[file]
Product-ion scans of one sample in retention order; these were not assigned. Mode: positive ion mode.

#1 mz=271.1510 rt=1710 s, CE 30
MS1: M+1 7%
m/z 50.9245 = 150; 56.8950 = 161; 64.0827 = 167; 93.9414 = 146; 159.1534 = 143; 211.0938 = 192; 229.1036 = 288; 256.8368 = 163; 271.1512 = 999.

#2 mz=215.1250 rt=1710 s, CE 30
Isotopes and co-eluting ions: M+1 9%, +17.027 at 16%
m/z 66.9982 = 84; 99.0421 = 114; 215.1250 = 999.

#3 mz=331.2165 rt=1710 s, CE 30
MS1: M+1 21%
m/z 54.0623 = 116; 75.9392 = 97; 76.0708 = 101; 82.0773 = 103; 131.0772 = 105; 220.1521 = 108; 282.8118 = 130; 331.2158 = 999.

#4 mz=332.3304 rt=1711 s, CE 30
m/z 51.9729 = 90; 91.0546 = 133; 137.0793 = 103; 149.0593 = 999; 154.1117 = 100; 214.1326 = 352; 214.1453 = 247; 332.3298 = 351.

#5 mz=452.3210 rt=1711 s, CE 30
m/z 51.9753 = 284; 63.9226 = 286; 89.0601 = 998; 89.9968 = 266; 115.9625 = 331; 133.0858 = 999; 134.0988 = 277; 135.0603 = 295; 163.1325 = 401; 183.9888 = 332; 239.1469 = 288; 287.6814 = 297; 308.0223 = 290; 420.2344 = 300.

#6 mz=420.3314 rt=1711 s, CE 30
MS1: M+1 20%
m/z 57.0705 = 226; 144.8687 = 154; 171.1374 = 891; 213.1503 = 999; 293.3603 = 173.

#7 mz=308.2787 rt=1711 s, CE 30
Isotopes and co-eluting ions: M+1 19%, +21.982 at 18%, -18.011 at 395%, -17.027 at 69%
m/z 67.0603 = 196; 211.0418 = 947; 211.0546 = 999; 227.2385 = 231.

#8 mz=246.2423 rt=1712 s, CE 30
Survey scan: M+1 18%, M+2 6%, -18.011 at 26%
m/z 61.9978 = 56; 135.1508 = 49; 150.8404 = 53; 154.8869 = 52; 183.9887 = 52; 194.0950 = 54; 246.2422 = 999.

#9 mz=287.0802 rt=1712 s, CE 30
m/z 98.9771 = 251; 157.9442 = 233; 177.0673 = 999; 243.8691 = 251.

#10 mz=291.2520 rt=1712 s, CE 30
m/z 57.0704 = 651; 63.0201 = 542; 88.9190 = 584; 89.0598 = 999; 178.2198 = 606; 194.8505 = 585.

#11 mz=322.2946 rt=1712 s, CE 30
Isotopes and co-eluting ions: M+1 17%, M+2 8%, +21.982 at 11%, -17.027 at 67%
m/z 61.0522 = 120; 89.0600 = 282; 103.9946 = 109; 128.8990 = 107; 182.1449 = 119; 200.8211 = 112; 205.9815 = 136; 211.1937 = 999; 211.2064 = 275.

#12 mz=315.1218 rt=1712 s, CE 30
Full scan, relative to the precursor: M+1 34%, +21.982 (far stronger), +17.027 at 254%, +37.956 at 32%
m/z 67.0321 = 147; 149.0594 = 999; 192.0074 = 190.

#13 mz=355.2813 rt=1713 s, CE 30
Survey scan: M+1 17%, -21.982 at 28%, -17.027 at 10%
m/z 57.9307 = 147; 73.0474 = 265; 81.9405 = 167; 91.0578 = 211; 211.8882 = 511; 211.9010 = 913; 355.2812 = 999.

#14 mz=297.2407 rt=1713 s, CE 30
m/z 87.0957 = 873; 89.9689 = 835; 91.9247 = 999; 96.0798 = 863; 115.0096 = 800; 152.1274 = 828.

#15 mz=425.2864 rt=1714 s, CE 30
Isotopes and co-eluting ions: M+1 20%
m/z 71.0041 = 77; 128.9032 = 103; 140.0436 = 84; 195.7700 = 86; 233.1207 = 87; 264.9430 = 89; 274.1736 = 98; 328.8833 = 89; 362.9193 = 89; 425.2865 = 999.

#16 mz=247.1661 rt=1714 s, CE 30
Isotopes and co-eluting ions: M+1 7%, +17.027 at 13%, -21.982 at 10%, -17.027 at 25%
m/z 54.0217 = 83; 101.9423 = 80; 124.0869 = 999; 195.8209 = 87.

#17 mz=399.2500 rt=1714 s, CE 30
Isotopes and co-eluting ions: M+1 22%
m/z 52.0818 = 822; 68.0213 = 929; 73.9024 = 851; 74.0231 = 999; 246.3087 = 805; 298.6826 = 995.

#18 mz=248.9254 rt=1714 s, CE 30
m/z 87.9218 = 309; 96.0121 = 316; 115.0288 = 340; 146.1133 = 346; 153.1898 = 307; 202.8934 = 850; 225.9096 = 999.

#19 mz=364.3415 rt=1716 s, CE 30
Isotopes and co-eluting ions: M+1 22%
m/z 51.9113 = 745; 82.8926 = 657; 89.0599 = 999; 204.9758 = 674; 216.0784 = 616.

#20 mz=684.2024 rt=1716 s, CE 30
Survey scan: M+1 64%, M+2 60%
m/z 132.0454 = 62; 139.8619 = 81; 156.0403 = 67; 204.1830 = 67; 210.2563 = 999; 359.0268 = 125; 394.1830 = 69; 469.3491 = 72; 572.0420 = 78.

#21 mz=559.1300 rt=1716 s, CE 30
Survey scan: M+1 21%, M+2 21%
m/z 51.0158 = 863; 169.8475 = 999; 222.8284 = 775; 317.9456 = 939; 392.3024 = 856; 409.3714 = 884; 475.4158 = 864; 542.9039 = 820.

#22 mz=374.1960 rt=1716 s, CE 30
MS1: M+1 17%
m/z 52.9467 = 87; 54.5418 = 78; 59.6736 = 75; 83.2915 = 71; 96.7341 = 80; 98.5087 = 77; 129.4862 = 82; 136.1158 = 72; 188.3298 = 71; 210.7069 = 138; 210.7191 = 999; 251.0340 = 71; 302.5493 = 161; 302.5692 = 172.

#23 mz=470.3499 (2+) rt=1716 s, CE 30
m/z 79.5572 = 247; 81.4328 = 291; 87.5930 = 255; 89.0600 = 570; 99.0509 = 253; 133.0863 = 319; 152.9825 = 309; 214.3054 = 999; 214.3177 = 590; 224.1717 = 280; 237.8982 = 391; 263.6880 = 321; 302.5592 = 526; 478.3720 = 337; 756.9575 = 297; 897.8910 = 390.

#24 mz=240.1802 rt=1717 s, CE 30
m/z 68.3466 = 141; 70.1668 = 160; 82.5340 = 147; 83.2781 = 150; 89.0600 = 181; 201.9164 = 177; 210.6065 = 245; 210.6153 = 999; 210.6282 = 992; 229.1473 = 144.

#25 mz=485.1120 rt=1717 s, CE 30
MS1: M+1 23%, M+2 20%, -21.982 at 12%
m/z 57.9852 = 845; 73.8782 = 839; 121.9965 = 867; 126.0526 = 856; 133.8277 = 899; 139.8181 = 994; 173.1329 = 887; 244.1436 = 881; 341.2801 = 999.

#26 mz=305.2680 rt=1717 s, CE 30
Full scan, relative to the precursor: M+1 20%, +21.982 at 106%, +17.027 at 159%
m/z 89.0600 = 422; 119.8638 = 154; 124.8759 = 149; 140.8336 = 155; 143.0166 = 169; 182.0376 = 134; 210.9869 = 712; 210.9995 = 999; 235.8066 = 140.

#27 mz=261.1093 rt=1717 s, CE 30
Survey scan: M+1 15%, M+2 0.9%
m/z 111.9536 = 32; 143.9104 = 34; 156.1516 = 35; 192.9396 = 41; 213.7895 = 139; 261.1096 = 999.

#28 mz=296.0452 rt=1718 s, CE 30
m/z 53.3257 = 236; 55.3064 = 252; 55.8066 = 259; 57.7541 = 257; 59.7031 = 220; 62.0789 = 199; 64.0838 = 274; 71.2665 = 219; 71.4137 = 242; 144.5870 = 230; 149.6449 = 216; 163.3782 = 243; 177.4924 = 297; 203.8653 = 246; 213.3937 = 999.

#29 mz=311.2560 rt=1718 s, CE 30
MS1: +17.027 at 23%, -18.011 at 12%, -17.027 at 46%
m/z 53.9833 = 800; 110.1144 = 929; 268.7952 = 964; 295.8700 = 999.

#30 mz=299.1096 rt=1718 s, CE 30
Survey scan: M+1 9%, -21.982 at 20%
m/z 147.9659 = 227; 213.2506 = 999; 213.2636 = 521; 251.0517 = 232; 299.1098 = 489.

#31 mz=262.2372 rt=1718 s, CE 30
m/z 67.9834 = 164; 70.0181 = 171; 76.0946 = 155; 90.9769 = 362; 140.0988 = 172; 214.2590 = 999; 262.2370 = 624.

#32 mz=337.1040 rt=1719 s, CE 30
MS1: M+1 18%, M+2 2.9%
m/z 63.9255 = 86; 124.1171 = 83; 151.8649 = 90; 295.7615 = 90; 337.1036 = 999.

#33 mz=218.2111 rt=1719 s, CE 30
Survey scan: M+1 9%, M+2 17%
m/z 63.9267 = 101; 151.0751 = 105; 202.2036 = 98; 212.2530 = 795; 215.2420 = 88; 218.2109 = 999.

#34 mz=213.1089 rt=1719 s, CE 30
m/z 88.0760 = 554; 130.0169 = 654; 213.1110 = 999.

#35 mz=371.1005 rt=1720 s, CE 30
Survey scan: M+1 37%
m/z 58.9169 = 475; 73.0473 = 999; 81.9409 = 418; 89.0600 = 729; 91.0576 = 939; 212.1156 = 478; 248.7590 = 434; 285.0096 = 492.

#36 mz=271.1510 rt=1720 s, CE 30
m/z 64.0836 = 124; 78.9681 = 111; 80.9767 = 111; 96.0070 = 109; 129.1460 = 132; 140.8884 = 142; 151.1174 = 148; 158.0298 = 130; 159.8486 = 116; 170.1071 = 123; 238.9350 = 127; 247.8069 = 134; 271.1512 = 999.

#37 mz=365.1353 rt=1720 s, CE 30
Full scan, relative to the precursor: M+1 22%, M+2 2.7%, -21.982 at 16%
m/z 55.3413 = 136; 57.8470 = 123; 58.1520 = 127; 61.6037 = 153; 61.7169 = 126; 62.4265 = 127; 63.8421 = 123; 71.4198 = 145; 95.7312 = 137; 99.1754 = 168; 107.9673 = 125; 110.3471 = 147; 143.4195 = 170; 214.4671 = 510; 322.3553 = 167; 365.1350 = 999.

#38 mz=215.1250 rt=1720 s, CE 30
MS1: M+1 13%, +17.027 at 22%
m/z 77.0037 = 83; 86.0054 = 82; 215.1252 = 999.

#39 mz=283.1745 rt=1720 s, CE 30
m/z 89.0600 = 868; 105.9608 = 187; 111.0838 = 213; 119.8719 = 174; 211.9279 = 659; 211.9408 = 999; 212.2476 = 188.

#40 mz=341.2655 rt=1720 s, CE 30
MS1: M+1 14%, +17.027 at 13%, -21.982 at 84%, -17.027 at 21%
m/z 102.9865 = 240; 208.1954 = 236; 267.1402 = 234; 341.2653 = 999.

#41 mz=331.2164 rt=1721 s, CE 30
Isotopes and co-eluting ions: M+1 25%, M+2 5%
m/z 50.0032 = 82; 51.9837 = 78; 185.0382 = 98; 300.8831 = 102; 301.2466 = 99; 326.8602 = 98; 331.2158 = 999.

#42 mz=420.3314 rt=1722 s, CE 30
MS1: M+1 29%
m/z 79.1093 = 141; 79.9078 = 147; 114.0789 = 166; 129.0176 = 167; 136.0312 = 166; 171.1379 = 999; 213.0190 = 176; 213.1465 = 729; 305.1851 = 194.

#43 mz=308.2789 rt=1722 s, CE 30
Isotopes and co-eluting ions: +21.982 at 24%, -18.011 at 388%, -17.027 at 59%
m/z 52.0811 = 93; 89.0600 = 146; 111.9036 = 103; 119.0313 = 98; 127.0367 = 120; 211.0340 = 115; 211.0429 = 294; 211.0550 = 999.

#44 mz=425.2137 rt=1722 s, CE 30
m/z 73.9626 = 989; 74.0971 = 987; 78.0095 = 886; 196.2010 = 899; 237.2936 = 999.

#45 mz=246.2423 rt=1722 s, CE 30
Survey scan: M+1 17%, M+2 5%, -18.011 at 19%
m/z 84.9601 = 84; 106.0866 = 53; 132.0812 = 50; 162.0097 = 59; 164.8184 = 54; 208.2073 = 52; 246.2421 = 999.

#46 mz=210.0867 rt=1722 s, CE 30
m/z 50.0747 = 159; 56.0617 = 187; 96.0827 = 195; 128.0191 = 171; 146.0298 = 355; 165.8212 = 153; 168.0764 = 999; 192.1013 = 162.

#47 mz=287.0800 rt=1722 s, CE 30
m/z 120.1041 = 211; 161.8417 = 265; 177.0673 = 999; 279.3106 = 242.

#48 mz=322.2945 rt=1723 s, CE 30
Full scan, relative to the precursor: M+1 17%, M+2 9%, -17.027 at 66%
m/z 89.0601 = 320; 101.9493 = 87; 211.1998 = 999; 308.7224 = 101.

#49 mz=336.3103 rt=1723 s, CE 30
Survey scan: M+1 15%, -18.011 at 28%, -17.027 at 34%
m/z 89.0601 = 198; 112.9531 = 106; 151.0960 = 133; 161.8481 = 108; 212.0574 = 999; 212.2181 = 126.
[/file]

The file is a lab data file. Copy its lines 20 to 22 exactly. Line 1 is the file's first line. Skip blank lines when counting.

m/z 67.0603 = 196; 211.0418 = 947; 211.0546 = 999; 227.2385 = 231.

#8 mz=246.2423 rt=1712 s, CE 30
Survey scan: M+1 18%, M+2 6%, -18.011 at 26%